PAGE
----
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Old 24-05-2015, 20:20   #28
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Re: Battery life

When you say that the battery alarm goes off.. exactly what do you mean? I have garmin electronics and I have only one feed to the backbone of the instruments. When the batteries are low, all the equipment turned on at once causes a low voltage alarm to appear on the instruments but this is not referring to low voltage on the batteries, but of the garmin instrument backbone. This is because I added a bunch of equipment to the backbone but have not compensated by adding a second powertap to it...

sooooo... what piece of electronics is showing a low voltage alarm?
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Old 24-05-2015, 22:00   #29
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Re: Battery life

There is a battery monitor on the main board in the cabin salon by the charting table. There is an LCD screen that shows fuel remaining, water level in both tanks, and voltage in the domestic and engine batteries. It's a 2012 Jeanneau 44ds. I should be out on the boat tomorrow, weather permitting and see if I can get the other info such as number and types of batteries.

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Old 24-05-2015, 22:55   #30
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Re: Battery life

As others have said. Battery monitor alarm is too high. Check the battery fluid levels, as likely been cooking off. Top them off, fully charge and then load test with a correctly rated load tester. Also… make sure your shore power charger has a correctly installed feedback system. Many use temperature monitors as well as charge state monitors/regulators. If yours needs one, and it is not properly installed in the correct position in the battery bank, you will be cooking off hydrogen constantly. By the way, don't smoke when playing with the batteries! And be aware that hydrogen needs adequate ventilation from your bank/box. Even if you have adequate ventilation in the box typically it is worth waiting a few minutes with a route clear from the battery bank to the atmosphere before disconnecting, as this can arc and spark.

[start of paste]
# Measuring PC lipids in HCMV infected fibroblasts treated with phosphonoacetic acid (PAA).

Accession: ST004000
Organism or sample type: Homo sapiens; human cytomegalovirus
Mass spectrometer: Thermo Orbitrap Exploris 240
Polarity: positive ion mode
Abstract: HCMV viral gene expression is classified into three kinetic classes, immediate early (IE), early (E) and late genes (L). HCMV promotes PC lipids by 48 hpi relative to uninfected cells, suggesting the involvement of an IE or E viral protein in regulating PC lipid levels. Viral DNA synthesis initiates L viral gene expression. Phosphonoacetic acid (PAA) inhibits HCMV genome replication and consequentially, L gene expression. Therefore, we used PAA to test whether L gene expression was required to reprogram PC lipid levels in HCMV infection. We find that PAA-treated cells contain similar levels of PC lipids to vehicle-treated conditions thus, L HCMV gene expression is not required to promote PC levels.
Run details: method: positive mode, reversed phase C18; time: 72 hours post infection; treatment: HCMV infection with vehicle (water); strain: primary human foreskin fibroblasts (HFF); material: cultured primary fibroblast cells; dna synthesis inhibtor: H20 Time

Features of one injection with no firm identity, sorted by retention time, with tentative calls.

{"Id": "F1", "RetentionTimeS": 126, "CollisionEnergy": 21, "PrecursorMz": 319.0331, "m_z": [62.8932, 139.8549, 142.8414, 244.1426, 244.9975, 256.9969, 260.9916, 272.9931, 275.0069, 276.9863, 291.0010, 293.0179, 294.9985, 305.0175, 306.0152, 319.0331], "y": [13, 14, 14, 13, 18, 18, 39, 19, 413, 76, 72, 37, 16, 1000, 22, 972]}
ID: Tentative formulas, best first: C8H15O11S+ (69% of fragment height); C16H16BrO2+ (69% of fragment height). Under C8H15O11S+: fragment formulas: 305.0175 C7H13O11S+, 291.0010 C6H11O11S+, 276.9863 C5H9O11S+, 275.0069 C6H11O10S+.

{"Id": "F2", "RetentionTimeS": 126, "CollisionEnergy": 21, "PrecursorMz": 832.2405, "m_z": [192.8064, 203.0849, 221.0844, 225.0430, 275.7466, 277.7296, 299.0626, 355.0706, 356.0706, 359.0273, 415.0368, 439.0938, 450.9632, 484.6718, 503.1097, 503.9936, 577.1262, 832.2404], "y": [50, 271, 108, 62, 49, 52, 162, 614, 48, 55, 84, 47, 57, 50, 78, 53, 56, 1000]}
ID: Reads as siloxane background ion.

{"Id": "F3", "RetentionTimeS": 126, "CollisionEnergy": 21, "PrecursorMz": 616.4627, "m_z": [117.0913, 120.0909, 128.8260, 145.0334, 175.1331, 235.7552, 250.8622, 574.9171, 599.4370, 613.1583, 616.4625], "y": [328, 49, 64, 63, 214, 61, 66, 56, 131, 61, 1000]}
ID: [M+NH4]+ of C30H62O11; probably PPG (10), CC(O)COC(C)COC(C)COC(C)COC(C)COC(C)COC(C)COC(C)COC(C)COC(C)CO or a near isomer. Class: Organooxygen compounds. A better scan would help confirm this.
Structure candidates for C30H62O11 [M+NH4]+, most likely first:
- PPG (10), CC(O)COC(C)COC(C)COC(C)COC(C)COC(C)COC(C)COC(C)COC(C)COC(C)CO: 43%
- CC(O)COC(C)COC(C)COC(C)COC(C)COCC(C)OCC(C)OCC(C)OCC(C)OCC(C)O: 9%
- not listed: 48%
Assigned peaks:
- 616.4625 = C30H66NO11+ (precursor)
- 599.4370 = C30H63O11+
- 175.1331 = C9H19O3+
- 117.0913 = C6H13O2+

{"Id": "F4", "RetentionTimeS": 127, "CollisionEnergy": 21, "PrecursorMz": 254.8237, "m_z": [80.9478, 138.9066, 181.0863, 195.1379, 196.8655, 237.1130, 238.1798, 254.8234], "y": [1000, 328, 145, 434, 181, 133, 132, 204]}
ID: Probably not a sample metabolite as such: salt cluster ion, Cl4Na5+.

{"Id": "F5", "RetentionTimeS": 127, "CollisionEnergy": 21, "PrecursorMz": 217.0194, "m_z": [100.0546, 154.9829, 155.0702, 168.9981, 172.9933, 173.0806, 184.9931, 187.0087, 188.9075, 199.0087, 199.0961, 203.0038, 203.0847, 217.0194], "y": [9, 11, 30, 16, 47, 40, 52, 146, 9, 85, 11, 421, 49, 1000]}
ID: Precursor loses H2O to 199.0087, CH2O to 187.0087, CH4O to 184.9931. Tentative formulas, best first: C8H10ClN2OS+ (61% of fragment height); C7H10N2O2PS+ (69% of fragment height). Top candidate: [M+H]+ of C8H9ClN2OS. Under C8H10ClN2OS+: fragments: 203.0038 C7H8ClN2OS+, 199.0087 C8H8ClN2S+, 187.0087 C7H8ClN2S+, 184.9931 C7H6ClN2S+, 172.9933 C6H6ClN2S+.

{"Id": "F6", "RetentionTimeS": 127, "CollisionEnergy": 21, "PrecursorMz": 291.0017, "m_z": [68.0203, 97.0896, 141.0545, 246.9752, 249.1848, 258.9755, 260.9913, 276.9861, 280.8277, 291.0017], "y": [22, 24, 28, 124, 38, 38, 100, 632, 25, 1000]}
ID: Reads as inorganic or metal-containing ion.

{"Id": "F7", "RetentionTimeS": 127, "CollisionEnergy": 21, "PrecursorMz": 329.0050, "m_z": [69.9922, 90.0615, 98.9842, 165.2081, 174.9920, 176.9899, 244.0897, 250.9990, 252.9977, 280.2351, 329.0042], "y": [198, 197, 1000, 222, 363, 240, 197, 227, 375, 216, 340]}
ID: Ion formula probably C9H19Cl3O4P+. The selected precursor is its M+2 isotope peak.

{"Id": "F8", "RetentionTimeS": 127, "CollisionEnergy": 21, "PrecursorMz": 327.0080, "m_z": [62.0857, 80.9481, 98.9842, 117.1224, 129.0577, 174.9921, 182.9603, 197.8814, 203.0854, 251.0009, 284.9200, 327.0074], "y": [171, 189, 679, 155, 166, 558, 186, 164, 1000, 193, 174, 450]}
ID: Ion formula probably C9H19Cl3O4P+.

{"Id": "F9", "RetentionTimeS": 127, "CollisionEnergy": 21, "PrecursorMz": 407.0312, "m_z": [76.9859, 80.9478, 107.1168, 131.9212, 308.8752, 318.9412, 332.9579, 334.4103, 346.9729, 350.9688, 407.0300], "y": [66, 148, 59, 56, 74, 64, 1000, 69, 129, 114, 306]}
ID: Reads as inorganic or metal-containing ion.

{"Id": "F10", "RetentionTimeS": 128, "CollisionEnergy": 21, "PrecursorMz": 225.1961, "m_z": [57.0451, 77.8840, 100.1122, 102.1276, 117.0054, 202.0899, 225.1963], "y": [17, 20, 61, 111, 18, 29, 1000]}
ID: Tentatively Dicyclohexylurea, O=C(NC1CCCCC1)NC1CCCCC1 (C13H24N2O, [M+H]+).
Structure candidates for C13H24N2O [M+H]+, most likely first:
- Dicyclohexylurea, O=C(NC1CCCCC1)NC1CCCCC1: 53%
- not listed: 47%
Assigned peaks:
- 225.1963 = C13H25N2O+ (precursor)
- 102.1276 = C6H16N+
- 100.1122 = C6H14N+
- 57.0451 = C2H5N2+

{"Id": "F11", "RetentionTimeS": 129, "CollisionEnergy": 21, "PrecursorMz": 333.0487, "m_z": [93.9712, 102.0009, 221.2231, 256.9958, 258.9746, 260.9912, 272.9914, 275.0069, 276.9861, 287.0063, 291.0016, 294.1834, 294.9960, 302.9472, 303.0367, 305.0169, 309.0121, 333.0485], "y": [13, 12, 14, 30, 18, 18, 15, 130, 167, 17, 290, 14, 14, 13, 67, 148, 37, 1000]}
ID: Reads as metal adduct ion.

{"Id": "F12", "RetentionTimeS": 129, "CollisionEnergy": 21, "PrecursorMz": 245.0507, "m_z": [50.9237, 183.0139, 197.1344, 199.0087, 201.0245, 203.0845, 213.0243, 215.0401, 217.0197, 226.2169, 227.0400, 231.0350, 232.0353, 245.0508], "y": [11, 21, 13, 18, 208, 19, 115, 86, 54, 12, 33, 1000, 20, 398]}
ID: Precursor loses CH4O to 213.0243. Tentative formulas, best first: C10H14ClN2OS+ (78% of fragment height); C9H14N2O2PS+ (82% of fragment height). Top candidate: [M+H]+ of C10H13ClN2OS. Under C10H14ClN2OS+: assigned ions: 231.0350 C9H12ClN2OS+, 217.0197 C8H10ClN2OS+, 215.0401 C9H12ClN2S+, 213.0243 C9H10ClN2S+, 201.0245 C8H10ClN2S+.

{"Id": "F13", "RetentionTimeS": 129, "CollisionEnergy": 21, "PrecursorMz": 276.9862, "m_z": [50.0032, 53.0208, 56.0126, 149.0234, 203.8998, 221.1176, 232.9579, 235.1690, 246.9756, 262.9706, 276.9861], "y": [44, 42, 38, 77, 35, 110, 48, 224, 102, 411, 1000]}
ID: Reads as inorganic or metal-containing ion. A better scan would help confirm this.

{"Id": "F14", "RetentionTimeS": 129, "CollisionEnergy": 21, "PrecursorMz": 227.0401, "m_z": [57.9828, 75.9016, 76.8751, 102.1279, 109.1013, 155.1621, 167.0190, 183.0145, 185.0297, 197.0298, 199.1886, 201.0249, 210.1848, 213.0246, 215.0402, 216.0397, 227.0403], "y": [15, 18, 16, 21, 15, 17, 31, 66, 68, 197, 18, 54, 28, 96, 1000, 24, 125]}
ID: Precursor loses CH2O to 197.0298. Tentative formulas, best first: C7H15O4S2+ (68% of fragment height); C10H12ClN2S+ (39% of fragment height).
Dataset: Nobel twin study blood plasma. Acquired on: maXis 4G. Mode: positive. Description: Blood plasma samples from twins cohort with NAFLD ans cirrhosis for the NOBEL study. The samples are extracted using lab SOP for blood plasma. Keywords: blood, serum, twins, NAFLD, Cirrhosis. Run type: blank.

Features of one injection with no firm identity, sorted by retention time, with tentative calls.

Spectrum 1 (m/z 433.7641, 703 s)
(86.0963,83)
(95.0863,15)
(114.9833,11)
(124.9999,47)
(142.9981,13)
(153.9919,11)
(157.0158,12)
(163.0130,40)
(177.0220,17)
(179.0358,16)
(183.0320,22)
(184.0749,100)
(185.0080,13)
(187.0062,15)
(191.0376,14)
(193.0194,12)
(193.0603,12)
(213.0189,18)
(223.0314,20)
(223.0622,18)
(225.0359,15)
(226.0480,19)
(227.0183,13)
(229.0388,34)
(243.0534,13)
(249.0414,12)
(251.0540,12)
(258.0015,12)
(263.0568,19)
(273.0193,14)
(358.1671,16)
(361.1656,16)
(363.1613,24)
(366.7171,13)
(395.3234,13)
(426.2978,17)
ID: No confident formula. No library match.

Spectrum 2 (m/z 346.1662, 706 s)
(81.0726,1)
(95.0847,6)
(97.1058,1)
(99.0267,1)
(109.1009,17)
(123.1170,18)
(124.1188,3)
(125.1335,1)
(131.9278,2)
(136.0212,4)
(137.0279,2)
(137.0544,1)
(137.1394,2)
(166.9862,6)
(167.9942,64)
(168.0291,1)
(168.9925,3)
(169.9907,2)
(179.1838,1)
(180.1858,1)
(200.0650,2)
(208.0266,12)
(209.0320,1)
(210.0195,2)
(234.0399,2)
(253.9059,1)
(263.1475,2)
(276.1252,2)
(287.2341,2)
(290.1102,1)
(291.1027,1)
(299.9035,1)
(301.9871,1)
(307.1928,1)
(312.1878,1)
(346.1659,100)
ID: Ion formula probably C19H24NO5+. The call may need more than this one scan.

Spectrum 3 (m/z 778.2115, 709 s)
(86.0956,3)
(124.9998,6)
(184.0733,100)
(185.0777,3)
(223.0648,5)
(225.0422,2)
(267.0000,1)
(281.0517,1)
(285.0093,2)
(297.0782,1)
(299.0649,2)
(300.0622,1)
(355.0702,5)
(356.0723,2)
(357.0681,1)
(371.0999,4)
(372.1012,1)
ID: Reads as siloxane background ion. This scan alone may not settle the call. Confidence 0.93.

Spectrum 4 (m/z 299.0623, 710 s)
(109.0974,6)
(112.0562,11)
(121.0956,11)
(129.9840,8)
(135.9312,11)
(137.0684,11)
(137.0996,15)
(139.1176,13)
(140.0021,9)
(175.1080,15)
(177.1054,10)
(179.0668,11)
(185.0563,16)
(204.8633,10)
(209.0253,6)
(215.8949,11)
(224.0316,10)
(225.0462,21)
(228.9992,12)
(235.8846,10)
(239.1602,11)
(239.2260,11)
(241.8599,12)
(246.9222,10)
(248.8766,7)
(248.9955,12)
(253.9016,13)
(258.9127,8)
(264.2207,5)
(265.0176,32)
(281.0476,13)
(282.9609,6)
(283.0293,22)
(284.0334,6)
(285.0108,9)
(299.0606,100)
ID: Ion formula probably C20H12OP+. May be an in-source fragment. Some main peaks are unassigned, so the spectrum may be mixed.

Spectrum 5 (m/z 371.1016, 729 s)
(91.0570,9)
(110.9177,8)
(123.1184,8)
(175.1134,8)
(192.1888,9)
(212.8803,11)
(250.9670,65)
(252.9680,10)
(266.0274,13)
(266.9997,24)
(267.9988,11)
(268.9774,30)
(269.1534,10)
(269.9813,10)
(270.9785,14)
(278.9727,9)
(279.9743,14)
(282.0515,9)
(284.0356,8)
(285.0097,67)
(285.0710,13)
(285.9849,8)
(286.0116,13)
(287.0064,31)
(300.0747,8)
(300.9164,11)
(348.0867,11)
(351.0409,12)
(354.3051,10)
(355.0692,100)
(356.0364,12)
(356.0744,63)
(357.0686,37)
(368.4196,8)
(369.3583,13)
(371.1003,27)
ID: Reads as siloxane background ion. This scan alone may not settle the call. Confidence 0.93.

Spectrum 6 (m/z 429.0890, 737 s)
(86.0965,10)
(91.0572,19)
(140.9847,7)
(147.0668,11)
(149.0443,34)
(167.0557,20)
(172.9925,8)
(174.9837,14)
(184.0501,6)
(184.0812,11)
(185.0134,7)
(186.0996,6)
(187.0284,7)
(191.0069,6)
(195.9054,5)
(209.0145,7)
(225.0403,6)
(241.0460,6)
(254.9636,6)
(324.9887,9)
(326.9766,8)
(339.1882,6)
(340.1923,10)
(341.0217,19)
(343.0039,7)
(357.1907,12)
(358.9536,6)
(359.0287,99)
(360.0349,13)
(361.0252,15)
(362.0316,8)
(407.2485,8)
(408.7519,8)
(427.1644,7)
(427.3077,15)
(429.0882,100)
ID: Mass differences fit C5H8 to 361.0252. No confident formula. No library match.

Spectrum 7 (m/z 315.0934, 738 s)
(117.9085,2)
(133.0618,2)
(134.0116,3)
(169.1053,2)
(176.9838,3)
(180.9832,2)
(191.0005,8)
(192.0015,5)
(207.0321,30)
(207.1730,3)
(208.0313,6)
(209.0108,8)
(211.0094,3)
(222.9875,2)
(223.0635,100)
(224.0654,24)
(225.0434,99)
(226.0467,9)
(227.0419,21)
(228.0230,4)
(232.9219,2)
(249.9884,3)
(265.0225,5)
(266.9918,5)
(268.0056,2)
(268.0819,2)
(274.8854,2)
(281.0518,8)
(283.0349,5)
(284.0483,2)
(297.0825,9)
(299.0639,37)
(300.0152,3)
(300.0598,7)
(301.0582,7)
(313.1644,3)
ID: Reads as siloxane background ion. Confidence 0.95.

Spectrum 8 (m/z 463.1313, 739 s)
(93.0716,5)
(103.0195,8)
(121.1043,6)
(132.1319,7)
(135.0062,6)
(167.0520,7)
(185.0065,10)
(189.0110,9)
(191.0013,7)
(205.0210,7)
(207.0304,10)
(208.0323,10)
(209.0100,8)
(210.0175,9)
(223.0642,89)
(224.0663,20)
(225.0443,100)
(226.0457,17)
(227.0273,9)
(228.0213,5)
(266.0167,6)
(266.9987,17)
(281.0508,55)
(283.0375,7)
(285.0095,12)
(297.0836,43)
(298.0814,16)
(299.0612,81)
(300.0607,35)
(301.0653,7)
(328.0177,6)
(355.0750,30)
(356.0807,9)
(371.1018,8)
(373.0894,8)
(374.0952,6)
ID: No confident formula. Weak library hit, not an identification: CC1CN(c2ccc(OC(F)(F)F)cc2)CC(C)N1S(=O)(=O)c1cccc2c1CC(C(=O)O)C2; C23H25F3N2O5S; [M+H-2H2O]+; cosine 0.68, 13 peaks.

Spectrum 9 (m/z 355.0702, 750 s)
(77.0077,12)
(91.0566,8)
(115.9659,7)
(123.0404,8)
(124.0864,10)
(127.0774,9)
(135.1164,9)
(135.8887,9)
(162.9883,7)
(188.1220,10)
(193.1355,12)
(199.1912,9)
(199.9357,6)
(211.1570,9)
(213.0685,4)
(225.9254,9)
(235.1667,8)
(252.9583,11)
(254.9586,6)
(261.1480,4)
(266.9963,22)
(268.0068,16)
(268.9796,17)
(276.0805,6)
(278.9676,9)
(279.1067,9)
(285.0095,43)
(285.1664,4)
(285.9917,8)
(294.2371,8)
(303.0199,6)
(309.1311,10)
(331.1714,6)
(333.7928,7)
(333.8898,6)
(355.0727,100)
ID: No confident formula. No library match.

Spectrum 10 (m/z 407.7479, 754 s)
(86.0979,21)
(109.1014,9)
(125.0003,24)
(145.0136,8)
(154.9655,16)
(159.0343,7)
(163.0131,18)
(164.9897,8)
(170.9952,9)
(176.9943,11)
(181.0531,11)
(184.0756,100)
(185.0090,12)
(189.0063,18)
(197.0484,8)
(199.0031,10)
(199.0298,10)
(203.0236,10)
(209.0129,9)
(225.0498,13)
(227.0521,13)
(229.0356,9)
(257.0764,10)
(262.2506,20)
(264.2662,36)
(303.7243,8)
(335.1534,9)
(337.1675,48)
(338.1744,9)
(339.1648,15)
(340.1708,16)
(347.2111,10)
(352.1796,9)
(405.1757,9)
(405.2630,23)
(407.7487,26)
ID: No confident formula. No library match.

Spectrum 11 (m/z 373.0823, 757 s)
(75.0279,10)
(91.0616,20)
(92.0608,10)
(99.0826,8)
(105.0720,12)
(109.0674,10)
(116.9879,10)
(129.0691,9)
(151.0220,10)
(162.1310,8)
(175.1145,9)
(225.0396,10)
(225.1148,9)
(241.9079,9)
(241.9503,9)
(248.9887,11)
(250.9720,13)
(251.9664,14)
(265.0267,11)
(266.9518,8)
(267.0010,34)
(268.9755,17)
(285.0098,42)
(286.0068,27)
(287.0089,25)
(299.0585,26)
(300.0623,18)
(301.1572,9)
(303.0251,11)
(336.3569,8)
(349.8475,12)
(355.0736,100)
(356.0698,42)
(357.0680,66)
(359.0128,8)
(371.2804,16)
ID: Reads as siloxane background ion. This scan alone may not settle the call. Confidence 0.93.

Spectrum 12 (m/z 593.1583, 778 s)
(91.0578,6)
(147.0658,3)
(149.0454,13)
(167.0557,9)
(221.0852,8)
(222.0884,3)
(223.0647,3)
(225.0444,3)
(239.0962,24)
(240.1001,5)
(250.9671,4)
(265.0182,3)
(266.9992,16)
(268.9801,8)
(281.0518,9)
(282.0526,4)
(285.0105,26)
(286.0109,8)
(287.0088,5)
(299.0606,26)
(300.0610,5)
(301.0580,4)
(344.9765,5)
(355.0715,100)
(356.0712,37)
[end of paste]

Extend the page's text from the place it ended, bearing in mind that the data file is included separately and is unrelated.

Finally, a battery bank is like a chain: only as strong as its weakest link. If you have a bad one in series (so an example of a possible configuration in a 12v system is x2 series 6v in parallel with a second pair of x2 series 6v), even if all the rest are good, you will find holding a charge hard, and the bad one will be ruining the others. Test EACH battery after charging for final charge voltage (allow to settle for an hour or so post charging, and disconnected of course!) and then load test each. For the final voltage, all batteries in a bank should exhibit roughly the same voltage when full and disconnected or tested individually (even still connected). The final voltage will tend to drift down as the batteries age, but should do so EVENLY among the bank.

My guess, though, your batteries are middle aged at least. The previous owner may not have had the best maintenance record. Most weekend type boaters don't understand battery maintenance and are liable to have a patchy charge regimen which includes the batteries having been run down flat a couple of times at least. The latter can lead in wet cell batteries to plate sulfation, and possibly battery failure. It sure as heck shortens their life!